With the after-effects of the alpine uplift, the first Jura mountains appeared 35 million years ago. As a result, Mont d’Or, in Doubs, and Crêt Pela, in Jura, have risen to 1,463 metres and 1,495 metres respectively. However, it’s in Ain that the mountain range boasts a series of record altitudes: Crêt de Chalam at 1,545 metres, Crêt de la Goutte at 1,621 metres and Crêt de la Neige at 1,720 metres.
On either side of these peaks, karstic phenomena shape the mountain range. The limestone surface, streaked with gaps and fissures, becomes permeable, supplementing the underground water network. On the surface, there are signs of tectonic disturbances that occurred up to the end of the Tertiary period, and of the relentless pressure of underground and surface waterways. As a result, we can see combes, ripples, vaults, faults, cliff plateaux, blind valleys, chasms, folds, anticlines, peaks and gorges, which shape and form the topography of the Jura Mountains.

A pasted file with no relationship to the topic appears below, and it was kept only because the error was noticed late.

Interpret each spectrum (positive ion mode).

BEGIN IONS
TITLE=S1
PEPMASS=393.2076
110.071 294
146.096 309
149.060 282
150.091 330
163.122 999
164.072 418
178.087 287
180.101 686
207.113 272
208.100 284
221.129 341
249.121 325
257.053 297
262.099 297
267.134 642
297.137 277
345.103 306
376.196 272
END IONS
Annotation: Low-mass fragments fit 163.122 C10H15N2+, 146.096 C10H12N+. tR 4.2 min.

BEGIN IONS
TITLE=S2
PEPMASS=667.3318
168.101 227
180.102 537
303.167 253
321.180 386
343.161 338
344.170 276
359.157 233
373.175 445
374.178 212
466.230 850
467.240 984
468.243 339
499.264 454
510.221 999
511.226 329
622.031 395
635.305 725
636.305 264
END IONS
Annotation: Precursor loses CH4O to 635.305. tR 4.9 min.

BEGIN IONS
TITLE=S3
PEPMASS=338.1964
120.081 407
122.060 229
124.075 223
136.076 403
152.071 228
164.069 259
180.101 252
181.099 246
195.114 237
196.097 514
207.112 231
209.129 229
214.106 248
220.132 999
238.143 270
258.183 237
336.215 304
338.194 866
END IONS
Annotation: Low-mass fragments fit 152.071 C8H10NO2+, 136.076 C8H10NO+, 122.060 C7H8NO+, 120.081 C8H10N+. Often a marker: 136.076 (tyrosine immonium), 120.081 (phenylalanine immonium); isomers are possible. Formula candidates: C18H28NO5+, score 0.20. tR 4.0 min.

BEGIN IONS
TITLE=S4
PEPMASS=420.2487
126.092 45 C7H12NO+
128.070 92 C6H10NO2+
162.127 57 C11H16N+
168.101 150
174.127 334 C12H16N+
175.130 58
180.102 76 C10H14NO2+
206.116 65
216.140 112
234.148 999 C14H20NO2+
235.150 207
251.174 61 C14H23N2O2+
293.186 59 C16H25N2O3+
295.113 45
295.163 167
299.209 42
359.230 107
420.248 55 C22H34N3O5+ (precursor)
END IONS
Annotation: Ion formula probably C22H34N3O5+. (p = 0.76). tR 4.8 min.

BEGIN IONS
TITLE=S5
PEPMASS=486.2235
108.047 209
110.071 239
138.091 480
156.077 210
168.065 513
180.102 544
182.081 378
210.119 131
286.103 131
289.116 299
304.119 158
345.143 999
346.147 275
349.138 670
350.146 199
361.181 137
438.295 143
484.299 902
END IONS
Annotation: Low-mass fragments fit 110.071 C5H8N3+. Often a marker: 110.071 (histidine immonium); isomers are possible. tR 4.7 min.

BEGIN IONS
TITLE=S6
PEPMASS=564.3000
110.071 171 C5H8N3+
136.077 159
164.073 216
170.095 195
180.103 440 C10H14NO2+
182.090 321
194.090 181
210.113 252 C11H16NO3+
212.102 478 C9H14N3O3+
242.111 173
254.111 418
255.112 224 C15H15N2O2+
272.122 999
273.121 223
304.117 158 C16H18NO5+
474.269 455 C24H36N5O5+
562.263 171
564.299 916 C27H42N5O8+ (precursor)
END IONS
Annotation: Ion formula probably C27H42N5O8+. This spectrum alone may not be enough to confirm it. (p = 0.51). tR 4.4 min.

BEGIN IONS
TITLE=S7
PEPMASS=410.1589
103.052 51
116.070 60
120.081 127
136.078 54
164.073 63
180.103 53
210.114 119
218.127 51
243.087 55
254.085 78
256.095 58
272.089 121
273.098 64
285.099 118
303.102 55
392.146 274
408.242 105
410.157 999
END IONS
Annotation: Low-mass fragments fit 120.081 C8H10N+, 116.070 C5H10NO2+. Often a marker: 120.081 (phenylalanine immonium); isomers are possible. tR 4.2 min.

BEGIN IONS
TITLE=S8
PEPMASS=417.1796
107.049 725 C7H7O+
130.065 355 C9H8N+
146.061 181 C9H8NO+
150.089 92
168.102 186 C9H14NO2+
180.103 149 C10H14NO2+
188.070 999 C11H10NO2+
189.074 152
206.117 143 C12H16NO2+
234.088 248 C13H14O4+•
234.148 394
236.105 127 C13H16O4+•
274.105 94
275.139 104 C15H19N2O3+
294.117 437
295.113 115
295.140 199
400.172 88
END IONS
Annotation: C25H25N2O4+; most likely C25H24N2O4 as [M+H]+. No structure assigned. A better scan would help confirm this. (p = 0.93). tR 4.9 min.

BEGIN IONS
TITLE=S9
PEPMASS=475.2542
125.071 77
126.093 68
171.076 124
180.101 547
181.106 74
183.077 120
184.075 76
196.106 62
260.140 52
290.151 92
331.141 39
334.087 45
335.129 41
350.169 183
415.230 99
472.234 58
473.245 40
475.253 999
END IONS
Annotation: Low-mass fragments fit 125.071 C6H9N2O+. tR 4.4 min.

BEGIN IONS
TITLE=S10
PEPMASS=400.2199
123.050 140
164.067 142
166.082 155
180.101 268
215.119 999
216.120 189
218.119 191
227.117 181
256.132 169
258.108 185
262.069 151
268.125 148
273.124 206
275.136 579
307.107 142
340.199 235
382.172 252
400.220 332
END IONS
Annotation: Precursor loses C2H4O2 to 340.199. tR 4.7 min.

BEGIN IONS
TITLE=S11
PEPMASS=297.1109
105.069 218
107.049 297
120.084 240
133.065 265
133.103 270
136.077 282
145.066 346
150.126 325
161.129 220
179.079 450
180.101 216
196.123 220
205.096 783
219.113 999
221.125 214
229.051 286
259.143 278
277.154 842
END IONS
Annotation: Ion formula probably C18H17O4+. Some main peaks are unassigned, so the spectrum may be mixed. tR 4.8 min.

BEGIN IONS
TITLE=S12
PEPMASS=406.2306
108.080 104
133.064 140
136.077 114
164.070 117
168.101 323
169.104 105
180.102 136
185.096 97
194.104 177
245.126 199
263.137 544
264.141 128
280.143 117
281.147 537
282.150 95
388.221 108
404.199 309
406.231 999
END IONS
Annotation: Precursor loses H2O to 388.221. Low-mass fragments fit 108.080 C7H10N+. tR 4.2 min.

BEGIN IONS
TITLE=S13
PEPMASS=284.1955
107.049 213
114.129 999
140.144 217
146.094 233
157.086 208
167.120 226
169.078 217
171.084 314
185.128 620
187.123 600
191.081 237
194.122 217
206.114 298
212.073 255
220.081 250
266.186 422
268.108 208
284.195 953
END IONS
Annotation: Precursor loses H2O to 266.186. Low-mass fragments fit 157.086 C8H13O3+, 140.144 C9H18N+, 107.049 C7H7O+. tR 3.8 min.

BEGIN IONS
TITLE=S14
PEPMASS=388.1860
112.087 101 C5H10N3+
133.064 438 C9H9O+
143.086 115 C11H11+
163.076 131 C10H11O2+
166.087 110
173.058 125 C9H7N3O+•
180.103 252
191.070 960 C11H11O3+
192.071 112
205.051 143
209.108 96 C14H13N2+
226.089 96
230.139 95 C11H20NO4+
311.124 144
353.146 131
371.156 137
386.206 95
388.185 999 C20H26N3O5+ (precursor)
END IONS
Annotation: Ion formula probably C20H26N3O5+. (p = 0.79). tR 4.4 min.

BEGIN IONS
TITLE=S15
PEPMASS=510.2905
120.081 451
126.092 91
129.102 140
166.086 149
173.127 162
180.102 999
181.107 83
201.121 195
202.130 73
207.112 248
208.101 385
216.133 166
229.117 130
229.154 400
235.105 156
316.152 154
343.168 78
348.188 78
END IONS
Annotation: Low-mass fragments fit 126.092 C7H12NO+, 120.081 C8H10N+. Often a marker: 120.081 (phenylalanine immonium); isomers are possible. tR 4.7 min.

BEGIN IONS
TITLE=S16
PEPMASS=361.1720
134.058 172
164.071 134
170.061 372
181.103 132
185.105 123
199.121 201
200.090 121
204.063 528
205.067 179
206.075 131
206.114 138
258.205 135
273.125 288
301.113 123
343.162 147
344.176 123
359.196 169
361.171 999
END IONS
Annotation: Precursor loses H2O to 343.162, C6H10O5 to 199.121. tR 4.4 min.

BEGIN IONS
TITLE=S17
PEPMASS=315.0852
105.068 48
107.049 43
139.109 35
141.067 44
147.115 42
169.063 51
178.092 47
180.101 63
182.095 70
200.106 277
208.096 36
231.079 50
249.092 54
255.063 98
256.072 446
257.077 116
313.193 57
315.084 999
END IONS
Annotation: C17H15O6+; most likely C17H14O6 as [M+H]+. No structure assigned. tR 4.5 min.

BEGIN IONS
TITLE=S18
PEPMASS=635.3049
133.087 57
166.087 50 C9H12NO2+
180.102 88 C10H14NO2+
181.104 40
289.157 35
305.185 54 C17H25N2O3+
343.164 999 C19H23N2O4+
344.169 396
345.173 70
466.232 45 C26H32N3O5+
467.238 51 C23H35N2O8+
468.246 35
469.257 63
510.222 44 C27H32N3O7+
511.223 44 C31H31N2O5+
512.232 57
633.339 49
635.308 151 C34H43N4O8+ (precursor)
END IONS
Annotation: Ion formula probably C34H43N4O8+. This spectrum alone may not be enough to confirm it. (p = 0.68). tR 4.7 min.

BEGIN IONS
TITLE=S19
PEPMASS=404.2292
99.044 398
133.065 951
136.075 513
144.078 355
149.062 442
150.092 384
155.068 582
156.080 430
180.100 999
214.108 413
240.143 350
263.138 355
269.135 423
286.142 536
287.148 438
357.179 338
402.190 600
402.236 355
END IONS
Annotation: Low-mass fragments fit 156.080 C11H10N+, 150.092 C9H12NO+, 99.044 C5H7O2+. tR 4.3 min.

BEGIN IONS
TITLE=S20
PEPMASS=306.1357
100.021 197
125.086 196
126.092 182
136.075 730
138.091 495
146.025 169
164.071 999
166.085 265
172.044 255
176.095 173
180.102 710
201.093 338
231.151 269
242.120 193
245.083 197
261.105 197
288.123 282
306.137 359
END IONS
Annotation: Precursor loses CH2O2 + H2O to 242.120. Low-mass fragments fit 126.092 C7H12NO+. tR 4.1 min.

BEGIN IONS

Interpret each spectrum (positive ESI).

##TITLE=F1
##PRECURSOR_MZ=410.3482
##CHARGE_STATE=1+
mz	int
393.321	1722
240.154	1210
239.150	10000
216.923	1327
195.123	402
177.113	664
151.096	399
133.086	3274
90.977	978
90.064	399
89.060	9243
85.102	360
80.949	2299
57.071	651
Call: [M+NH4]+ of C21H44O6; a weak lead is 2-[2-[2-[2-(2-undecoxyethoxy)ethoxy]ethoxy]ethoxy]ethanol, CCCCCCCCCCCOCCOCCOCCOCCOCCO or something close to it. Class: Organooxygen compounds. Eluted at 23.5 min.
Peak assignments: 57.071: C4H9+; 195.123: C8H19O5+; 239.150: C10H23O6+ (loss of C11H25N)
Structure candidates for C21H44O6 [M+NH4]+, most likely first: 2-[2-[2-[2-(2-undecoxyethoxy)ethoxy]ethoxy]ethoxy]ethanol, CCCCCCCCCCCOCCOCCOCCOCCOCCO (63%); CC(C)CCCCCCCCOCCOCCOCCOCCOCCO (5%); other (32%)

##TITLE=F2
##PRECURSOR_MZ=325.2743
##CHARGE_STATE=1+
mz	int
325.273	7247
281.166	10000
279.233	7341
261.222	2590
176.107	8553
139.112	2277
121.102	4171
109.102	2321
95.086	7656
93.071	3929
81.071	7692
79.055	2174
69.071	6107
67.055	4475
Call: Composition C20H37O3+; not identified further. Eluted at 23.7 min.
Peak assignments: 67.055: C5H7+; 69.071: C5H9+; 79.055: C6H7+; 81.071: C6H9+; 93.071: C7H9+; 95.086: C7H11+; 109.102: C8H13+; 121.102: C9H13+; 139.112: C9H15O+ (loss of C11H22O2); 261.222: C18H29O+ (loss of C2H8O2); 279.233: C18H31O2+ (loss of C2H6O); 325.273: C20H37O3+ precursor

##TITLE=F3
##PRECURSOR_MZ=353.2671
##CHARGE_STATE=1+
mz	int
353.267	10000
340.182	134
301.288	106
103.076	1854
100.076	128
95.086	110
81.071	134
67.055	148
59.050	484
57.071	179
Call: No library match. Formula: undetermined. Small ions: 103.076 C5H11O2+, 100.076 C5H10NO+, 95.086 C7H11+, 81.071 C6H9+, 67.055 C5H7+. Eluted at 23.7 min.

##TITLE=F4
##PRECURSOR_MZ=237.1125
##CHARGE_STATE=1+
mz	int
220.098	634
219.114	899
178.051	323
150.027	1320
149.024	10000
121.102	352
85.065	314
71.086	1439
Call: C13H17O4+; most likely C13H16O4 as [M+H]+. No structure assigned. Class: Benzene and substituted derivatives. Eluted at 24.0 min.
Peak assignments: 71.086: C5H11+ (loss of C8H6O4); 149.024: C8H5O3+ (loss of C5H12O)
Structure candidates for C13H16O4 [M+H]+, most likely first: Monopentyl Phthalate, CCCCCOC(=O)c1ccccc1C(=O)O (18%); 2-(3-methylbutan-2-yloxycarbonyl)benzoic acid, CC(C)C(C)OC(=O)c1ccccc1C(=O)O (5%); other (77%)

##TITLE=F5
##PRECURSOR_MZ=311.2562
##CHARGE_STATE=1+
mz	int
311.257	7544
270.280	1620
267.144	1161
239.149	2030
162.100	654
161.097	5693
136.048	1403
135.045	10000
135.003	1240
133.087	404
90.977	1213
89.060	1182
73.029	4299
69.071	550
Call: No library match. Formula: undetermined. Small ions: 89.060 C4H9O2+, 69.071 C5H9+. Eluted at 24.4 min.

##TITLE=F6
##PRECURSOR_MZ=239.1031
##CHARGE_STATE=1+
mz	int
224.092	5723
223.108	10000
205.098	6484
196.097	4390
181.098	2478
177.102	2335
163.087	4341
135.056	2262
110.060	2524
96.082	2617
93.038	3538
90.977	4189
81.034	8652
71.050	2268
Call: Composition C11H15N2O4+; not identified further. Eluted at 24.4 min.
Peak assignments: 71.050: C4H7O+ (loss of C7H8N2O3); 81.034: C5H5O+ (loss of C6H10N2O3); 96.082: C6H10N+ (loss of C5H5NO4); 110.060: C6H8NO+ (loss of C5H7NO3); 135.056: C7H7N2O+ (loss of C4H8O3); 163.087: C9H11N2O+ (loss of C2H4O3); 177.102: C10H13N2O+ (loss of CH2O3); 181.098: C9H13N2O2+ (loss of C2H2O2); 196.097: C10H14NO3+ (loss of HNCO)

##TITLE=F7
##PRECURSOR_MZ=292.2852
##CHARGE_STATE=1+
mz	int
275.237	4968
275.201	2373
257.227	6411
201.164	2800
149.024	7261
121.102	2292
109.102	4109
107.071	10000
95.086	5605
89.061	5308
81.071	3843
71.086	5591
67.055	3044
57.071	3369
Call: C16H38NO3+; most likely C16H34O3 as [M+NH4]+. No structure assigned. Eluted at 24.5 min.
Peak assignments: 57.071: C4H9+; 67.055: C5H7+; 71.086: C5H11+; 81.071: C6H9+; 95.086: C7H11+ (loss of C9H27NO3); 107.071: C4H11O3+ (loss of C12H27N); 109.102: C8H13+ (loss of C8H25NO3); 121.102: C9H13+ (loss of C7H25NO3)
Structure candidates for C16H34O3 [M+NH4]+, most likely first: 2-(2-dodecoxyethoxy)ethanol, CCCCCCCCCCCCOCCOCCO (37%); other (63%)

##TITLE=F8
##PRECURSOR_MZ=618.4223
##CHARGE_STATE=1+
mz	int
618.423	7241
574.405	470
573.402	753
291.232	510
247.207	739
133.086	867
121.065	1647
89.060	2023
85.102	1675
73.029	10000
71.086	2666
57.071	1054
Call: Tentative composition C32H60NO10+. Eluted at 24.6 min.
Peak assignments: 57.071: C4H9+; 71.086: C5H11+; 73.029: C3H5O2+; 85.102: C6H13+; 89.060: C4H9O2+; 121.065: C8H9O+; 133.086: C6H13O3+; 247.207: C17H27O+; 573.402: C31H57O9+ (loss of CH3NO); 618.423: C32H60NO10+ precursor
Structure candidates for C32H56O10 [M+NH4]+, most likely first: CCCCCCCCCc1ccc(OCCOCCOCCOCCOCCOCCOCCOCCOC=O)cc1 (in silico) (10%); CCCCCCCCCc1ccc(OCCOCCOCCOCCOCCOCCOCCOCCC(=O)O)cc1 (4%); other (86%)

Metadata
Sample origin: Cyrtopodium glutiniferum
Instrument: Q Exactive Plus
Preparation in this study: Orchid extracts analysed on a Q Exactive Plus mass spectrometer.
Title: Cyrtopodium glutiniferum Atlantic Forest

Visions in the Limestone
Chapeau de Gendarme in Septmoncel.
Coiserette Canyon, an impassable 1,400-metre ravine, hollowed out by the turbulent waters of the Tacon.
Marmite des Géants in Pont-de-Poitte.
The sinkholes of the Hautes-Combes, vast closed craters, characteristic of the karstic erosion system.
The blind valley of Consolation and the gushing source of the Dessoubre river.
The karstic path of Mérey-sous-Montrond… (all 25!).
The erratic crumbling rock at Pont des Pierres, which extends from Valserine to Montanges or even the ruins of the same Valserine and their rocky mazes.
The Loulle Karren, an immense limestone slab, veined and eroded near Champagnole and the Plagne dinosaur trail.